A large part of my respect for alcohol comes from my childhood and adolescence of sampling, along with a couple nauseating nights spent over a toilet whispering “sweet God.” One side of my family is from Germany and that accounts for their lax attitude towards alcohol. Those Europeans love their liquor and so should we. They did the best they could have done for me, because when I reached high school I wasn’t into using alcohol as a weapon of rebellion. In fact, I didn’t have my first drunken escapade until senior year in a hotel room with a bottle of Boone’s Strawberry Hill on prom night. That was a night to remember. Too bad I can’t.
College continued my path of alcohol corruption with kegs of cheap beer, jungle juice and tequila shots. Jello shots were as classy as it got at a time when I was taking swigs straight from a vodka bottle, a vodka bottle with a dead fish on the label. That tells you how smart I was. Liquor wasn’t chosen for flavor or texture, but for the amount of alcohol it contained. The hardest decision was: am I in the mood to get wasted slowly, which meant beer or wine, or do I want a swift kick to the blood vessels with vodka or tequila? Having drinks with a friend meant having a friend put a sombrero hat on my head at a party and order me to chug some tequila.
I think the change took place somewhere in my second year at college. For the first time I had my own apartment and had pierced my nose. I was feeling pretty grown up. My roommate and I began to have dinner parties where a bottle wine would show up as our symbol of our maturity. Not to say that by this time I had abandoned the Slam Jam, a tasty drink of grape soda and vodka blended with ice because I hadn’t. It was my roommate’s specialty. But I did enjoy sipping inexpensive wine in thrift store goblets.
A couple years and many drinks later I find myself here, at a transition period. An exciting time of discovery. I’ve learned names like pinot noir, sauvignon blanc, syrah, and I’ve even mastered their pronunciation. I’ve tried drinks such as the Cosmopolitan and Sex on the Beach. I feel hip in the bar scene. No longer do I stumble towards the bartender in nervousness about ordering. I may not be sophisticated, but I can fake it with bar stool bravado. I find a good glass of wine with dinner satisfying and soothing after a long day. But I also find wine wonderful when served with experimental food combinations. Take for instance chardonnay with sugar cookies while watching “The Grinch Who Stole Christmas,” what a combo. Learning more about the wine industry, I have decided that I don’t want to blindly adhere to wine rules. I don’t want to be dictated to. I’m not going to be snooty or pretentious when I drink wine. Wine can be just as cool as I am, just as glamorous as me and just as alternative as my life may get. Who really cares about the one nostril sniff test anyway?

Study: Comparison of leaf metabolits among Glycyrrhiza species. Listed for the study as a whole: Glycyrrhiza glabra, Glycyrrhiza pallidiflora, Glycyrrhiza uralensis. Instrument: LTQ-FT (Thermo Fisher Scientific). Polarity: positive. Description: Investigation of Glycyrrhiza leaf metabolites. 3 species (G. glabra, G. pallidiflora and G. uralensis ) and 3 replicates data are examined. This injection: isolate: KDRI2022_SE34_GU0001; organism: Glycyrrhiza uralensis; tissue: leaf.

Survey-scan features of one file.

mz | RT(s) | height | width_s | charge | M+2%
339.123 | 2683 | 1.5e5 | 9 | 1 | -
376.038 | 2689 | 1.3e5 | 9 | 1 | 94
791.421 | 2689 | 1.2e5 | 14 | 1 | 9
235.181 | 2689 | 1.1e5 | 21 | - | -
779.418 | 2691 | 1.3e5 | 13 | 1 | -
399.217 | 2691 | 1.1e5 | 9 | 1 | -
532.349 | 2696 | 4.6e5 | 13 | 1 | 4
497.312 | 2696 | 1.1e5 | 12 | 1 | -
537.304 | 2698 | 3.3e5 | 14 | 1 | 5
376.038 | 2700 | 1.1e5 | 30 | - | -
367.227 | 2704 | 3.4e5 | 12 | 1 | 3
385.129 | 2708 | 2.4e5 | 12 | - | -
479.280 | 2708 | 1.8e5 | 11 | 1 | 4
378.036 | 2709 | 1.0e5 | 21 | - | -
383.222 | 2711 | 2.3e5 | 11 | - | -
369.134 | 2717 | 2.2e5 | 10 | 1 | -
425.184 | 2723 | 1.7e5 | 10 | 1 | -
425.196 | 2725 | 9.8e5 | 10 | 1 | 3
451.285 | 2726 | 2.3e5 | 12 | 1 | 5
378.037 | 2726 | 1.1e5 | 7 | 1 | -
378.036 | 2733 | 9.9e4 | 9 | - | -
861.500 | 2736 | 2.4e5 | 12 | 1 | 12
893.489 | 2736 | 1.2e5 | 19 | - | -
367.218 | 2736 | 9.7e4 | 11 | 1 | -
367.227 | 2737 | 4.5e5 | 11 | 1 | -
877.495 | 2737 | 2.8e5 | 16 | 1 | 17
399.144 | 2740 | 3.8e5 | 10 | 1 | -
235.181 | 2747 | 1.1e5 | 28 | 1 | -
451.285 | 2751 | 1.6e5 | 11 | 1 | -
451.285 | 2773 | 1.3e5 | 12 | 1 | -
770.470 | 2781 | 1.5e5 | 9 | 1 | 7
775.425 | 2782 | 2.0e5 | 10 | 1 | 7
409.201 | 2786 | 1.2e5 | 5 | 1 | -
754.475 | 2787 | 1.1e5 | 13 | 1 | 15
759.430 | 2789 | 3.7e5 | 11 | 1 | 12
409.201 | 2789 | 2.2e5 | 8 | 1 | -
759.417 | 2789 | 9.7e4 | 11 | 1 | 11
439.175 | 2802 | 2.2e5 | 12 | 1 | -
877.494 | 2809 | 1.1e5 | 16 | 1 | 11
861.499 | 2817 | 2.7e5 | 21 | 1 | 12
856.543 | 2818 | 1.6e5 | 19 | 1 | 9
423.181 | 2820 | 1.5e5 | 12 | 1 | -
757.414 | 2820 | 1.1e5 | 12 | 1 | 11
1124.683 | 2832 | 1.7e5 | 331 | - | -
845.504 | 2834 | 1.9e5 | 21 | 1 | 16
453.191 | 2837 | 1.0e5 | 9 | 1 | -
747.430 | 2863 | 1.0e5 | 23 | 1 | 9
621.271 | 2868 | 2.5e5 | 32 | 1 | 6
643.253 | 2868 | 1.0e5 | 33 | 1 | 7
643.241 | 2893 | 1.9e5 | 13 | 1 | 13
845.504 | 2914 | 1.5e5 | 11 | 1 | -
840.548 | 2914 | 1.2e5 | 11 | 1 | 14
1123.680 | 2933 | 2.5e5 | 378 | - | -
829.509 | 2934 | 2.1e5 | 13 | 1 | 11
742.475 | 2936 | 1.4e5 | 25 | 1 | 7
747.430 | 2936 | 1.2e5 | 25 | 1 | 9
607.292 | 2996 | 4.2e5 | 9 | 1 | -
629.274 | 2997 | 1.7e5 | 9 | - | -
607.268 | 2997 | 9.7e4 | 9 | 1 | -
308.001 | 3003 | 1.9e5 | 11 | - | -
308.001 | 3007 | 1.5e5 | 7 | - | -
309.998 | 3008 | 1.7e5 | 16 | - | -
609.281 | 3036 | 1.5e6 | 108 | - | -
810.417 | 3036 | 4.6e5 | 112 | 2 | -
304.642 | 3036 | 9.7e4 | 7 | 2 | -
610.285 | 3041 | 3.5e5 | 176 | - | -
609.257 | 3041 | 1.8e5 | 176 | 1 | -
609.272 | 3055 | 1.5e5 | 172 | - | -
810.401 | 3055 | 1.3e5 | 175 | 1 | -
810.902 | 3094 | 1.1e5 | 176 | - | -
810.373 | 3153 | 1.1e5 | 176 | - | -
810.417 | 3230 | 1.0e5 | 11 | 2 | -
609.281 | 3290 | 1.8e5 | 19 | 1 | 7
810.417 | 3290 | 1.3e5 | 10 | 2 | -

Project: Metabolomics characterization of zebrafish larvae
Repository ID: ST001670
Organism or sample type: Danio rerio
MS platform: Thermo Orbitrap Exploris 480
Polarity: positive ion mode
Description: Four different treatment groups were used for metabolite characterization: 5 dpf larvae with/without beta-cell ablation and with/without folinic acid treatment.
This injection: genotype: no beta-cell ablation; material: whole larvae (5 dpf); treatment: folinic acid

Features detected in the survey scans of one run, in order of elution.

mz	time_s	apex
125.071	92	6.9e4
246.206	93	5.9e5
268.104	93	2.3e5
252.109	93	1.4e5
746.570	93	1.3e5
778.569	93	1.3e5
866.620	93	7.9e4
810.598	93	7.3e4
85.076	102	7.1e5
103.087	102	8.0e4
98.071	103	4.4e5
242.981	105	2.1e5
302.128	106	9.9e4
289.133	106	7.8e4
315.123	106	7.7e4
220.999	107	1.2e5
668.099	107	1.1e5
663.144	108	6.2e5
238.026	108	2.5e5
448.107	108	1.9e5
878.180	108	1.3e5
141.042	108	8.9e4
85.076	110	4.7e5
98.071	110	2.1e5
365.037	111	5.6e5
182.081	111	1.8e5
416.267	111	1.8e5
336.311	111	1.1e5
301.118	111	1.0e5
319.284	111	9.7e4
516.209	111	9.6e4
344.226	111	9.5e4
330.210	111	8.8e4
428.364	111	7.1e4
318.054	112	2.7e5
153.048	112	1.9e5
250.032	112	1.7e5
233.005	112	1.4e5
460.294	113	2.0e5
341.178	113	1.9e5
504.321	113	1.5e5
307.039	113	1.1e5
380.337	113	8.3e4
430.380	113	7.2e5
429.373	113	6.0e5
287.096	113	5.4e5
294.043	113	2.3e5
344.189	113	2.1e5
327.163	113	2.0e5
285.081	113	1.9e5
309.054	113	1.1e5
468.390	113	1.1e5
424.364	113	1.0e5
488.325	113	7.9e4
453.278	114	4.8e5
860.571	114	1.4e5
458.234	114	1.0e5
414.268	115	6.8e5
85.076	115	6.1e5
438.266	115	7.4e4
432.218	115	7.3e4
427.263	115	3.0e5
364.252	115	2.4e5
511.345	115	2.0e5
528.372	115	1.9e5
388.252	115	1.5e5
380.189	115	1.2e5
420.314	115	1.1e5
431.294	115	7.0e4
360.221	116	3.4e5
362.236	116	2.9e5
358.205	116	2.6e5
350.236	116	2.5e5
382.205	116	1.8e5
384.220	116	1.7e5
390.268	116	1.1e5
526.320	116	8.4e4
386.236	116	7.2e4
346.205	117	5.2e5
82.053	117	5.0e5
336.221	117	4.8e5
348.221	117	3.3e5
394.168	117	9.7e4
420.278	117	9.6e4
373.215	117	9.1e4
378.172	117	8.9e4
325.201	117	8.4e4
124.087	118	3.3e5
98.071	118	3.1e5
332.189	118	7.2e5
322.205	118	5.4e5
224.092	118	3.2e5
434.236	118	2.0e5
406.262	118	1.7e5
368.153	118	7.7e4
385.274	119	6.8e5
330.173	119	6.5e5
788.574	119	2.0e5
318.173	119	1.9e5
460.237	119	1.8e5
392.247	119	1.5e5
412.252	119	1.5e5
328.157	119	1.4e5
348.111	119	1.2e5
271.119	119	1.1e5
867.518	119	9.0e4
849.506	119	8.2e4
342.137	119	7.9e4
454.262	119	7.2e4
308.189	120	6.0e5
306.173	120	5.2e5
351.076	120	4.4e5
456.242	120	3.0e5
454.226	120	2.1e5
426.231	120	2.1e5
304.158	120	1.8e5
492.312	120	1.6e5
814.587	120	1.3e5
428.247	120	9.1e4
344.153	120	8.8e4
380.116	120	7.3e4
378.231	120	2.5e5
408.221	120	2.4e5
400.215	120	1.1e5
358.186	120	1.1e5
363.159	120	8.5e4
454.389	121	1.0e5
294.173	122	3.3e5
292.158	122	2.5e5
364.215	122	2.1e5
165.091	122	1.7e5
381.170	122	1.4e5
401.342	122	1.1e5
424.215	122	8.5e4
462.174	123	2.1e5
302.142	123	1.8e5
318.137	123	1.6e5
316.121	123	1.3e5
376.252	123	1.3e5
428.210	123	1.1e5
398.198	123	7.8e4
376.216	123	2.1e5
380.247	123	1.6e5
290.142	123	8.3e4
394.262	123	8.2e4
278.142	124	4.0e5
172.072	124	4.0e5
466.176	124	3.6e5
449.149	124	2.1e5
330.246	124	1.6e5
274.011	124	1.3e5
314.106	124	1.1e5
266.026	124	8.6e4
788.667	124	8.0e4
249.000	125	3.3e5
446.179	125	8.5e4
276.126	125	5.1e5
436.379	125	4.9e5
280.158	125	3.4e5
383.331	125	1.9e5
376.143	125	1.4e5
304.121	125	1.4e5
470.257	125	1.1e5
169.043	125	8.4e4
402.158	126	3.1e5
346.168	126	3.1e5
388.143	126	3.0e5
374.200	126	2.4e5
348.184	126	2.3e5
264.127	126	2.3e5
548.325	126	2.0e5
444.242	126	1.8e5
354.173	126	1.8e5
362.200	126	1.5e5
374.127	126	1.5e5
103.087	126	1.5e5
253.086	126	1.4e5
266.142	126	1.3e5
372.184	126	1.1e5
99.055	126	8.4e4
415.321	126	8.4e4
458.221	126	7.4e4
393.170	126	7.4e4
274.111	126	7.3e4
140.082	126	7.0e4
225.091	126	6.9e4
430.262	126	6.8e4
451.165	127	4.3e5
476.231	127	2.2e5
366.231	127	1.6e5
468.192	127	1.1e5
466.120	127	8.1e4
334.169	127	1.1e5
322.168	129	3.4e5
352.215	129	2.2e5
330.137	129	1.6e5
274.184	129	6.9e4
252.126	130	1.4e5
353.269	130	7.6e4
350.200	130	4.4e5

I still have many liquors to learn about and much more experimenting before me. I want to try the exotic tastes of Chianti, port and semillon. I have many drinks to go with the chocolate martini next on my list, and an oatmeal cookie shot close behind. I like being part of the adult drinking world. It still trips me out that I can brazenly walk up to a store counter and with a flash of my ID, purchase anything I want. What a wonderful world.
Wine and other alcohols are friendly, legal vices that I’m becoming buddy-buddy with daily. There’s no reason that alcohols like wine should be intimidating or snobby. It’s a classically cool drink for the eternally classy drinker. That’s what I am, an up and coming connoisseur of alcohol, not simply a chugger of sloppy juice anymore. I revel in the numerous tastes and textures of various alcohols. I, unlike people who have forgotten what it’s like to be a alcohol virgin, am having fun with it.